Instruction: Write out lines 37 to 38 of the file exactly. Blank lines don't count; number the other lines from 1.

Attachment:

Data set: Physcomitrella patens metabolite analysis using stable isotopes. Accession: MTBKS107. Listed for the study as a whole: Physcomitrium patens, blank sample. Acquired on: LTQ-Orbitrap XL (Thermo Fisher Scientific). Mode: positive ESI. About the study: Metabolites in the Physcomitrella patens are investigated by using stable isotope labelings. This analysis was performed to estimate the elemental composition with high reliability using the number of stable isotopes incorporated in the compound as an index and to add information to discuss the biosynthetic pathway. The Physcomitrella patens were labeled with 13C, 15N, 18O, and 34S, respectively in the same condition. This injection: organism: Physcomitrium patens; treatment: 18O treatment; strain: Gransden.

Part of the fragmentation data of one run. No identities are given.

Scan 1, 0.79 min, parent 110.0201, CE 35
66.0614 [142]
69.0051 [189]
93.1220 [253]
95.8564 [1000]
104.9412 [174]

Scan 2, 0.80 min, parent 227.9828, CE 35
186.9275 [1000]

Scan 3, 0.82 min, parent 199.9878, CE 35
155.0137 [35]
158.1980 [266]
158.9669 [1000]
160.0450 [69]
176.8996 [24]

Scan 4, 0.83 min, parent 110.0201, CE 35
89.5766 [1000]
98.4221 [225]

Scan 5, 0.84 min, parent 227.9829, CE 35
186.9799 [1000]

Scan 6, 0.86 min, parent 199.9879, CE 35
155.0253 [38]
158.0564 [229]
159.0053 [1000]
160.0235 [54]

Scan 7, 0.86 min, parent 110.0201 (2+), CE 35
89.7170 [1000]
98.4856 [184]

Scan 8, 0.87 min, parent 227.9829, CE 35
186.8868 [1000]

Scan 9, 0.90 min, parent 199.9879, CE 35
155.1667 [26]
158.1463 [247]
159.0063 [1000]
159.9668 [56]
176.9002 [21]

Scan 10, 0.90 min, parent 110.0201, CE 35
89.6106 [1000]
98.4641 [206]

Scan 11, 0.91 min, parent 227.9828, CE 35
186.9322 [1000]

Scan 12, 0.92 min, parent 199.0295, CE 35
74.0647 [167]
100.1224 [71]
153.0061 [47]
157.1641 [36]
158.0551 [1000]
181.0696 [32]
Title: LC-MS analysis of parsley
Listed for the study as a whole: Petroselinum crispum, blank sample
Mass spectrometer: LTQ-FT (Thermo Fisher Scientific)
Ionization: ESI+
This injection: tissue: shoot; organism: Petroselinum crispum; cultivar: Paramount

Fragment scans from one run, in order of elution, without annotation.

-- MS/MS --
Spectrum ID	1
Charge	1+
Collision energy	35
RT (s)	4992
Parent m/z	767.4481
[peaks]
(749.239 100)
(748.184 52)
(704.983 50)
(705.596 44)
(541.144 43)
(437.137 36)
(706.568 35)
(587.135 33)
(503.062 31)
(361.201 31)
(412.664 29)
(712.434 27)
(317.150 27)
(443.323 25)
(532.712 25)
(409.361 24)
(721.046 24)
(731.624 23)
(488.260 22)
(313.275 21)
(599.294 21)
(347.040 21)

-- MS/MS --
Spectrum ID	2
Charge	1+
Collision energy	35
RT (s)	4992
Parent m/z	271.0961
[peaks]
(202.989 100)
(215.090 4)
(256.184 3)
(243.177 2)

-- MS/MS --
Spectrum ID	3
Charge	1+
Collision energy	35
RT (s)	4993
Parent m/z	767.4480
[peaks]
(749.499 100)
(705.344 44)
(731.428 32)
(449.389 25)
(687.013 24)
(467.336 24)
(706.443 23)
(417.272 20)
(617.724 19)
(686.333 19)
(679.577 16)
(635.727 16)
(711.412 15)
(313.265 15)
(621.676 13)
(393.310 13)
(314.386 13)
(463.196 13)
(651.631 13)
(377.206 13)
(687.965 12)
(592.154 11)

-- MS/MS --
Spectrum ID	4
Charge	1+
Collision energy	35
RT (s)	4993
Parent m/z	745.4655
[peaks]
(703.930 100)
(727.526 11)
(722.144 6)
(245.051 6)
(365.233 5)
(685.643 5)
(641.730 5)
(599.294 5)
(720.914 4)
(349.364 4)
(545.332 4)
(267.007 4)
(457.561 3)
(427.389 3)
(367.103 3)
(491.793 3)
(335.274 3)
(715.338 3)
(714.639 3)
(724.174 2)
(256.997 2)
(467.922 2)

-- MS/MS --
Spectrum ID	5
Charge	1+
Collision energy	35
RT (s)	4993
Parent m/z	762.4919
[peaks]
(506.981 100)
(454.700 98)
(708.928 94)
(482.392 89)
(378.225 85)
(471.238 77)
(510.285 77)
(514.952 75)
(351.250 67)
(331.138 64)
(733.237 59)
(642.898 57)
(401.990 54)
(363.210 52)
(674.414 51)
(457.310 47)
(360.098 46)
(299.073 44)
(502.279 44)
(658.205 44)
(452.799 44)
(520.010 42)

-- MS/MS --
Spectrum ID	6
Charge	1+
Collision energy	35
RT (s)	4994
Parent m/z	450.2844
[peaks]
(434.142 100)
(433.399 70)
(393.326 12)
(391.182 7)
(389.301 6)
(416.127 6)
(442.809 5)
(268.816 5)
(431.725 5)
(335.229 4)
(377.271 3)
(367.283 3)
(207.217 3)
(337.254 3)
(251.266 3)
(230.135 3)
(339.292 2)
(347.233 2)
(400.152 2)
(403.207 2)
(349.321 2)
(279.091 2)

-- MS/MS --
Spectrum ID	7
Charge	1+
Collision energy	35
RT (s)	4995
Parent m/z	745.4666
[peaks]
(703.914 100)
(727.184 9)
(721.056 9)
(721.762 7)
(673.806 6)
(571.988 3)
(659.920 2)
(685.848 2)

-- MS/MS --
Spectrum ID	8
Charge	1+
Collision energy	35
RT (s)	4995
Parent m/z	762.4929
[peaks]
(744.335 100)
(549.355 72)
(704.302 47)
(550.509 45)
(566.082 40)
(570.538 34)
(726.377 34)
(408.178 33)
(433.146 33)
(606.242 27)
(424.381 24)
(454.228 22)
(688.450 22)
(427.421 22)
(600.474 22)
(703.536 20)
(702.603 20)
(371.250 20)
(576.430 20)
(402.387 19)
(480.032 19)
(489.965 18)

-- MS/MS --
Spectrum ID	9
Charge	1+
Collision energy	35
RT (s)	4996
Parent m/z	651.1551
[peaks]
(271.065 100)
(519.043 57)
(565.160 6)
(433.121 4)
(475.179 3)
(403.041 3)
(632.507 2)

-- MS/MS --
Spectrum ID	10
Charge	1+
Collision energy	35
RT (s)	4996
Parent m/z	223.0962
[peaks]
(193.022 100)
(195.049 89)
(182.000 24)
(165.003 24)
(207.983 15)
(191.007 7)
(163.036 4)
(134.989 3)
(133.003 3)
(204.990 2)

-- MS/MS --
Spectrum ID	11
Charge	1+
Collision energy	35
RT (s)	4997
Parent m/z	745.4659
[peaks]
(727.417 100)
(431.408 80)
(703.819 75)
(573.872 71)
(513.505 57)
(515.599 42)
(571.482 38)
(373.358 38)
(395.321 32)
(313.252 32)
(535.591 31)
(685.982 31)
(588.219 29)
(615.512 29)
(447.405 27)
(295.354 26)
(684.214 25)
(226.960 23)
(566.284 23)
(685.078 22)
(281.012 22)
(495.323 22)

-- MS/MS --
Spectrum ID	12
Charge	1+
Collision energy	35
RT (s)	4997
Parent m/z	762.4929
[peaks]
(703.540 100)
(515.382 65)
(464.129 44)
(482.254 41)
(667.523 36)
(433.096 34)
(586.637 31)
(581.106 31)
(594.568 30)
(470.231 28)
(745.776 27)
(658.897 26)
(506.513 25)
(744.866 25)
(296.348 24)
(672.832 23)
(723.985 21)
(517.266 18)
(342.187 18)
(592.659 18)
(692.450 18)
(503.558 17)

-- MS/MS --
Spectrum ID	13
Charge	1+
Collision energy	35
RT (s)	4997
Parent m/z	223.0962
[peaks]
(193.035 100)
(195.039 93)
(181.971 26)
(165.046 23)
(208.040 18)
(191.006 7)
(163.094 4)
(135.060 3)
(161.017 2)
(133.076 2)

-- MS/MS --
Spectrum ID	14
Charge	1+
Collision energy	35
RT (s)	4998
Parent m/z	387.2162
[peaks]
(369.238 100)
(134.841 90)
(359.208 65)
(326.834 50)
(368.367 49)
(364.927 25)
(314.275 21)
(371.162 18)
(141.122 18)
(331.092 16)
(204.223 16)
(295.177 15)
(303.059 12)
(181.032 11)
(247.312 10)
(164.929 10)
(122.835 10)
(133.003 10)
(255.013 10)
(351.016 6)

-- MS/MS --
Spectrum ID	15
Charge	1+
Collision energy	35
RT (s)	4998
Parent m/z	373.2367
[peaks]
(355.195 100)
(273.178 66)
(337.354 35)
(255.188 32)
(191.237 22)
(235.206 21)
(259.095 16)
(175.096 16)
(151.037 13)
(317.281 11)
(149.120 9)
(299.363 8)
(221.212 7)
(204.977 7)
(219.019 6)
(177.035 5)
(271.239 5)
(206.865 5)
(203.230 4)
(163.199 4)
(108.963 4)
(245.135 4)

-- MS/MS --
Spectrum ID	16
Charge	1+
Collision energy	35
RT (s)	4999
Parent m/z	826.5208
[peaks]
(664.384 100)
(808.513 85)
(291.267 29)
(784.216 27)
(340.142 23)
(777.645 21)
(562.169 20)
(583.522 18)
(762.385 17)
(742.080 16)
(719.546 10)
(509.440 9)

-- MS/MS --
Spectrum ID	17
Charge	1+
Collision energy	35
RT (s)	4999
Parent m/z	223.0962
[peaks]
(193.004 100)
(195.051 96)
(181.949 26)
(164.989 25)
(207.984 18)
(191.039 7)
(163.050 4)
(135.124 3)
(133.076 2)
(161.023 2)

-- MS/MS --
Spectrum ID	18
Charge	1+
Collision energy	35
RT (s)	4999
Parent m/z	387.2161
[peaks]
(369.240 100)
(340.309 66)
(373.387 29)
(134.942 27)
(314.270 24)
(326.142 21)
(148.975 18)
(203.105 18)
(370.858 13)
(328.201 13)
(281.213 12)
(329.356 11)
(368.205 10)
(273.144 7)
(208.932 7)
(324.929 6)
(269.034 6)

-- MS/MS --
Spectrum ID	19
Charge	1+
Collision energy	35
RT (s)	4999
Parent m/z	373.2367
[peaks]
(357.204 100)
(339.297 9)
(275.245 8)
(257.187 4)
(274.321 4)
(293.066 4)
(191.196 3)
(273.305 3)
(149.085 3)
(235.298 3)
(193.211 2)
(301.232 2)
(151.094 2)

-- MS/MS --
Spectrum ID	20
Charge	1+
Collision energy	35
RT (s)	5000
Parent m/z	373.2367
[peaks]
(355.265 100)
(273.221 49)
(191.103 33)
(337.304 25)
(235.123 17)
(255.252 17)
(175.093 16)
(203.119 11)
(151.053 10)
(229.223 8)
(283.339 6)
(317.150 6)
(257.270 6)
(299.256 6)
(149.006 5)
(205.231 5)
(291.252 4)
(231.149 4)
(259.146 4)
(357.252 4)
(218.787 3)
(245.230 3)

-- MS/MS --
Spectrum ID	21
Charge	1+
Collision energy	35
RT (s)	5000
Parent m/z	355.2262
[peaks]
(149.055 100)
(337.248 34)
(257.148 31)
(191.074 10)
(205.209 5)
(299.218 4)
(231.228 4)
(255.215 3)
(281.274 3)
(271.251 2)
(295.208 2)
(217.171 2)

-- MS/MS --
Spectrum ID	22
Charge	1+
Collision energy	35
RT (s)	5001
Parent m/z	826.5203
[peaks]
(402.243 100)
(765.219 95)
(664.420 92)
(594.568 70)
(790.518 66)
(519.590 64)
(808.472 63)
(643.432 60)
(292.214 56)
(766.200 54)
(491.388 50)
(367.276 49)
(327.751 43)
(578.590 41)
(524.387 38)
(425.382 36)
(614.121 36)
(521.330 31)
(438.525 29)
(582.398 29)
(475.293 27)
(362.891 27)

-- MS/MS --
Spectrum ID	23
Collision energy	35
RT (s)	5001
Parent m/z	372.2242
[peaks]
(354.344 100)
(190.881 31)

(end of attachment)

176.9002 [21]

Scan 10, 0.90 min, parent 110.0201, CE 35